What's new in Android 1.6 (Donut)? Part 2: Developer features

What's new in Android 1.6 (Donut)? Part 2: Developer features

Summary: Over the next several weeks, Android 1.6 will be rolling out to customers via an over-the-air update. In addition to a number of user-facing features such as a new Android Market and a faster camera application, the Donut branch has a few goodies for developers as well. This article explores how to get 1.6 right now, and the developer-facing features inside.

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Over the next several weeks, Android 1.6 will be rolling out to customers via an over-the-air update. In addition to a number of user-facing features such as a new Android Market and a faster camera application, the Donut branch has a few goodies for developers as well. This article explores how to get 1.6 right now, and the developer-facing features inside.

[ See also: What's new in Android 1.6? Part 1: User features ]

Continue reading: Getting 1.6 early >

Getting 1.6 early

Can't wait for the regular update? The 1.6 SDK is available for download now. It contains an emulator for a virtual Android device so you can develop and test your programs on your desktop machine. Windows, Linux, and MacOS are supported.

Want to see it running on a real phone? If you have an ADP1 or Google Ion phone, download the latest version from the HTC support site. Be sure to follow the link specifically for your hardware: Android Dev Phone 1, and Google I/O Device (Ion). I tried the directions for the Ion and they worked like a charm.

For other kinds of phones such as the T-Mobile G1 and MyTouch3G, Taylor Wimberly and Ben Marvin have written a couple of articles that have downloading and install instructions. Be sure to read all the warnings and comments about potential problems with a manual update, especially if you are running a custom or rooted Android ROM.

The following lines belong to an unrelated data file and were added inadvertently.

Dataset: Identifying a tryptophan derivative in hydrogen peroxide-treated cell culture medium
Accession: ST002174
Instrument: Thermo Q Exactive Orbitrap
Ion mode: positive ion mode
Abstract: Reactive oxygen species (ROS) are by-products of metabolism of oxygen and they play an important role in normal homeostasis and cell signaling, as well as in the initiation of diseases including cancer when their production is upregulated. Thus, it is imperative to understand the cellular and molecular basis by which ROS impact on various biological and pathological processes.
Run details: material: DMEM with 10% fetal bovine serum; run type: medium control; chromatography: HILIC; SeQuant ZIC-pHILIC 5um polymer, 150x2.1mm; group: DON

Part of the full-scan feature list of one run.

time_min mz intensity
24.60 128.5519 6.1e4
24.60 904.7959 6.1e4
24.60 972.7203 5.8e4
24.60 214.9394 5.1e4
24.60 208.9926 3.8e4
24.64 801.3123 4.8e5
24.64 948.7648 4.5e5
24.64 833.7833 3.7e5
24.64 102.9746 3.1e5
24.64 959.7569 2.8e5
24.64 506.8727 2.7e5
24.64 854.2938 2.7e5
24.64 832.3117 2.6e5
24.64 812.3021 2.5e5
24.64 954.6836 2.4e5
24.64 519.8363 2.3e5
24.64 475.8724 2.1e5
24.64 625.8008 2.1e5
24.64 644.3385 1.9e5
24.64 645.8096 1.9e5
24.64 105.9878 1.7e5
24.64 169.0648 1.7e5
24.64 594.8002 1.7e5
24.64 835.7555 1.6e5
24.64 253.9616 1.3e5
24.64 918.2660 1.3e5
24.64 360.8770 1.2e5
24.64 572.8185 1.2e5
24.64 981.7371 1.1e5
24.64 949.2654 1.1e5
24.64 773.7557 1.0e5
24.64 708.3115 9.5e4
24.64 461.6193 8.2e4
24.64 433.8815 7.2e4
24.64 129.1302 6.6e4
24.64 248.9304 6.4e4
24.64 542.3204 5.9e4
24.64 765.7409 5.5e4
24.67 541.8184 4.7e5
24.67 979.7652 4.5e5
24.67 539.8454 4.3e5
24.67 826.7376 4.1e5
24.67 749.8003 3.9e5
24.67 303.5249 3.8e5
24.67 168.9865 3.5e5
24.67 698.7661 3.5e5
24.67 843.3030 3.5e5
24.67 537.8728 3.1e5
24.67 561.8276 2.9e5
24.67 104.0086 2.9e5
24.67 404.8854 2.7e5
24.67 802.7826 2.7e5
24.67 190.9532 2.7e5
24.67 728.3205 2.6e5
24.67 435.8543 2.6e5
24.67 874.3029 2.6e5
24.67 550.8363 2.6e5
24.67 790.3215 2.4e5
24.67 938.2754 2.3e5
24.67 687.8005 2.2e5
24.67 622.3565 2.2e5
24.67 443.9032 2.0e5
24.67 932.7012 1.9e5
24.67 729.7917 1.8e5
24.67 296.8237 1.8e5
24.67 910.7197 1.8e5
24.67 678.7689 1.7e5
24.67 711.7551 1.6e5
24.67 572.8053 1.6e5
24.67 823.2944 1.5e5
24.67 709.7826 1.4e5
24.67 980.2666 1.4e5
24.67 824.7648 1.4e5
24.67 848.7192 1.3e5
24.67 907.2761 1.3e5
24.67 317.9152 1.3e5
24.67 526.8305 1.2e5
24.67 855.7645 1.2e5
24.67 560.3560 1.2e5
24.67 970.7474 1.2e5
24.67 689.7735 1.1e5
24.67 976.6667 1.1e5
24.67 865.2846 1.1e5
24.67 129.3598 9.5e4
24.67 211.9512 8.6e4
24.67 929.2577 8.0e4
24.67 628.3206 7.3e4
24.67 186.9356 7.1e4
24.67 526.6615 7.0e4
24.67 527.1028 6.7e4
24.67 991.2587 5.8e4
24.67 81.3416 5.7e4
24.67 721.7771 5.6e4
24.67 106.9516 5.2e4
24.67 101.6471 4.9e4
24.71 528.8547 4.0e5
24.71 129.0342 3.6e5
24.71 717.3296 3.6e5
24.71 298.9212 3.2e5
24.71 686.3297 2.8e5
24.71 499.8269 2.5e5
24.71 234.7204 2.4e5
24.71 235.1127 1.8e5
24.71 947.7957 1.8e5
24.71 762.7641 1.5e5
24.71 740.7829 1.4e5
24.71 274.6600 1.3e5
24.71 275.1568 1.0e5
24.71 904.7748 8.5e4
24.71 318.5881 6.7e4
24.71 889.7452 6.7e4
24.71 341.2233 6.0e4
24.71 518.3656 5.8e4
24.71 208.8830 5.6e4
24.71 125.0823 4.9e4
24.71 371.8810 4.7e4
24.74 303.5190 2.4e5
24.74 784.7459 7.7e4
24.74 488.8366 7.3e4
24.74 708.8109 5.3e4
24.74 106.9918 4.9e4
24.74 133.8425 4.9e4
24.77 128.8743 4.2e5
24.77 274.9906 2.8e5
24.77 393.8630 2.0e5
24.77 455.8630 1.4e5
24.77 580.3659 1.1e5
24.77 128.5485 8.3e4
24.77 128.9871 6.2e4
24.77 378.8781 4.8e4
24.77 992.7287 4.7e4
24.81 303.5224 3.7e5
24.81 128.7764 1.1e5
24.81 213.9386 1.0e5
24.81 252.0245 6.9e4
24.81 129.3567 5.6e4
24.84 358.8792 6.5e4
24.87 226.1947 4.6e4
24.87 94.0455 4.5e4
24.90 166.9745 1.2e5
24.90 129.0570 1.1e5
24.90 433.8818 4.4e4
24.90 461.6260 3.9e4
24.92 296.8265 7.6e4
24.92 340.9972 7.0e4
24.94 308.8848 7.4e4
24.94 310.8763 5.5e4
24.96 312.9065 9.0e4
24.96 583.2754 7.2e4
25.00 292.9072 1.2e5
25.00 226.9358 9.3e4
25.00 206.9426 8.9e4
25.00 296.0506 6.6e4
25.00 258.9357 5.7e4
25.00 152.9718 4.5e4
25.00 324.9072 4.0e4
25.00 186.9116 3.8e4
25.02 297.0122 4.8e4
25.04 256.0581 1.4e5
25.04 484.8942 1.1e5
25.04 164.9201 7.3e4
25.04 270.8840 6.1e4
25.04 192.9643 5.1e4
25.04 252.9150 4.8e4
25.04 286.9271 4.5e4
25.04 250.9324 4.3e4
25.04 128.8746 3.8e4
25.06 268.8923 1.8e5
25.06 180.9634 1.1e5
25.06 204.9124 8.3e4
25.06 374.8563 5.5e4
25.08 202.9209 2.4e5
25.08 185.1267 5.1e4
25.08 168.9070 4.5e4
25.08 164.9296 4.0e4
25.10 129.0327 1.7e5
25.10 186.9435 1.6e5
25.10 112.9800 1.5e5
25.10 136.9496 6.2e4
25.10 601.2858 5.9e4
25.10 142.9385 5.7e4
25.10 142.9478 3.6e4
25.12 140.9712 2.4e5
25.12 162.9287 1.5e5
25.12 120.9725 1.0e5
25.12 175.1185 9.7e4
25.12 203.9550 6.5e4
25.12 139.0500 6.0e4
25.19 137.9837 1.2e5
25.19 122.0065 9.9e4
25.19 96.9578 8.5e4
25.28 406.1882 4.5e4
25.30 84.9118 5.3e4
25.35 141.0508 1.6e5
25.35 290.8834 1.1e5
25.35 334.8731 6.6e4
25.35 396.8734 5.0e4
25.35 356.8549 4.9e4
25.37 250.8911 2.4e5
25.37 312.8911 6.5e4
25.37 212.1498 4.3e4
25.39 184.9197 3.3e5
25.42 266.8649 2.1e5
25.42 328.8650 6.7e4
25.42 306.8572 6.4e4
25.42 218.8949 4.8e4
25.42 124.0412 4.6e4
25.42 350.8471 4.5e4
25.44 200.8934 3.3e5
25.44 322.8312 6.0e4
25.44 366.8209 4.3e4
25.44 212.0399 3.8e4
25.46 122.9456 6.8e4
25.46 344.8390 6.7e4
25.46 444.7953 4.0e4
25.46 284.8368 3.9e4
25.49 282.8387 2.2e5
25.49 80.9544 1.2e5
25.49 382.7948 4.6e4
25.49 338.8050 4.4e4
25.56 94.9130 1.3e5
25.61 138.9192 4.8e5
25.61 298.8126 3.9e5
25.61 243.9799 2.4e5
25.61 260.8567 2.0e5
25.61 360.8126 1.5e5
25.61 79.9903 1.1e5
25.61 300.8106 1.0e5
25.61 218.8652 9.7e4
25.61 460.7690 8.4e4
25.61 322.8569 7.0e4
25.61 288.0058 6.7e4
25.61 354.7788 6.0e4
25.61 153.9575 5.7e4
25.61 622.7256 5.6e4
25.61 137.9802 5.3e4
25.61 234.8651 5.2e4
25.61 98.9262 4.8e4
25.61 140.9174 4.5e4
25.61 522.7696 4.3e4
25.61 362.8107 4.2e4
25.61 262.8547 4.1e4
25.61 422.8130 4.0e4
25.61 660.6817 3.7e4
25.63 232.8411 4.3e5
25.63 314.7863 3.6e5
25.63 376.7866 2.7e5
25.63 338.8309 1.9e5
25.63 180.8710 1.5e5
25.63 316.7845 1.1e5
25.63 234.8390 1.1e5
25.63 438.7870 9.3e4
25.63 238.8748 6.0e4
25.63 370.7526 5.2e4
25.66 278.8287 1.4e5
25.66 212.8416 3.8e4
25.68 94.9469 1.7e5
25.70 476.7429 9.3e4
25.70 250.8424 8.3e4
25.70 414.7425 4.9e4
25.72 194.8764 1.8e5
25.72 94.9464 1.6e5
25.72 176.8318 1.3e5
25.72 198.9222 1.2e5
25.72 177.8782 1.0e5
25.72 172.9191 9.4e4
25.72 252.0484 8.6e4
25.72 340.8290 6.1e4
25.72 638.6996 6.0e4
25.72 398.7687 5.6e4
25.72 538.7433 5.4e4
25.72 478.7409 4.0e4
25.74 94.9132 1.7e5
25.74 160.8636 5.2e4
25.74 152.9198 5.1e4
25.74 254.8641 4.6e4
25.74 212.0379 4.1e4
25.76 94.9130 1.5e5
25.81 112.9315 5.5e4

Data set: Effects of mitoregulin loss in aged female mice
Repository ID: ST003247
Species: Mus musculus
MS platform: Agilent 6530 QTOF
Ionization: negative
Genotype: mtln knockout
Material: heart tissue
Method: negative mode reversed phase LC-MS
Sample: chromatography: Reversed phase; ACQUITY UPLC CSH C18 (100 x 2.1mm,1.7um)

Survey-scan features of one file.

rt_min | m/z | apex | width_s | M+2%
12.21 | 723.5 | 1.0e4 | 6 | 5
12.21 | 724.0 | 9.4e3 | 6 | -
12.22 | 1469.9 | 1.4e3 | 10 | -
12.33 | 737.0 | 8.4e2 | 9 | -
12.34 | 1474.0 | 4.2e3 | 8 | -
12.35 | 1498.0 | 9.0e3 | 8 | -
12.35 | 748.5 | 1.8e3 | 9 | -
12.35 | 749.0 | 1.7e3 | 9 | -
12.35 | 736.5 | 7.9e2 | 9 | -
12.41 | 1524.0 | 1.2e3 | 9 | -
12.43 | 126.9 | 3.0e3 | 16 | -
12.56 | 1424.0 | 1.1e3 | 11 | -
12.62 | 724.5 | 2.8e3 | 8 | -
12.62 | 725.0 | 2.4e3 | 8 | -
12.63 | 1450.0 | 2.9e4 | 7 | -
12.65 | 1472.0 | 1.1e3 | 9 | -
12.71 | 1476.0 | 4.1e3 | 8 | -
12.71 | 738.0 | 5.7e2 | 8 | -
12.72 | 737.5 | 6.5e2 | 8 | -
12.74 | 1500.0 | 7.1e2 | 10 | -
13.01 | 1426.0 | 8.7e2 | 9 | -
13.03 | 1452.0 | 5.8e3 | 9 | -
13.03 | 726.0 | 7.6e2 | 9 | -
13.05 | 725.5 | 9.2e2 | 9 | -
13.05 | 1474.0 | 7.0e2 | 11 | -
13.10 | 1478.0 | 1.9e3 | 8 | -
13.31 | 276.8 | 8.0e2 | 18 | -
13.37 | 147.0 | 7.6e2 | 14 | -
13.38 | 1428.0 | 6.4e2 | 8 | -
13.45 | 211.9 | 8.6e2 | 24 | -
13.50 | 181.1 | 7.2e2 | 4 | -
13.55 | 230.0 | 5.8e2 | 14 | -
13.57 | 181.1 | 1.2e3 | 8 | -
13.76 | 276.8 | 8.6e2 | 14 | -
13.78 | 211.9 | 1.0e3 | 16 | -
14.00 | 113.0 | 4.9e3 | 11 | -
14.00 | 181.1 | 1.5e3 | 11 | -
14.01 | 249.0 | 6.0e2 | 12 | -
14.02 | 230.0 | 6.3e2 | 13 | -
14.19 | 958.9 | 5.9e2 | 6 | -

Now that you have 1.6, let's look at the developer-facing changes in the new version.

Continue reading: Developer features >

Developer features

1.6 is a minor release of Android, which means that there are only a handful of changes in the Android application programming interface (API). The official API diffs page lists 538 removals, additions, and other changes to the API between 1.5 (Cupcake) and 1.6 (Donut). However this number is misleading. When a class is deprecated in one place and moved to another, every method and field in the class is counted twice. So the actual number of changes is much lower. Here are the highlights:

  • Support for multiple screen sizes and densities. Applications targeting 1.6 are assumed to support different screen densities and sizes. They can still explicitly specify screen support either way with the supports-screens manifest tag.
  • New permissions. 1.6 programs must explicitly request the WRITE_EXTERNAL_STORAGE permission to be able to modify the contents of the SD card, and they must explicitly request the READ_PHONE_STATE permission to be able to be able to retrieve phone state info. Apps targeting earlier versions will always request these permissions implicitly.
  • New audio sources. In 1.6, you can record audio from the VOICE_CALL, VOICE_DOWNLINK, and VOICE_UPLINK channels (hardware permitting).
  • Text to speech (previously available as a 3rd party library).
  • Path-based permissions. In 1.5 you either had full access or no access to all the paths exposed by a Content Provider. In 1.6 the developer can restrict access based on particular paths.
  • Gesture strokes. Android 1.6 provides some limited support for defining gestures (distinctive finger movements) in your own applications. So far, none of the standard apps have taken advantage of this.
  • WiFi multicast. This will make it possible for apps running on the same WiFi network to discover and talk to each other.
  • OpenGL changes. Some of the classes in javax.microedition.khronos have been deprecated and moved to android.opengl. I'm not really sure they will stay there though, so there's no urgency to change your code. More interesting are the hints that Android will be supporting OpenGL 2.0 in a future release. You can now specify the OpenGL version number that you require in your Android manifest.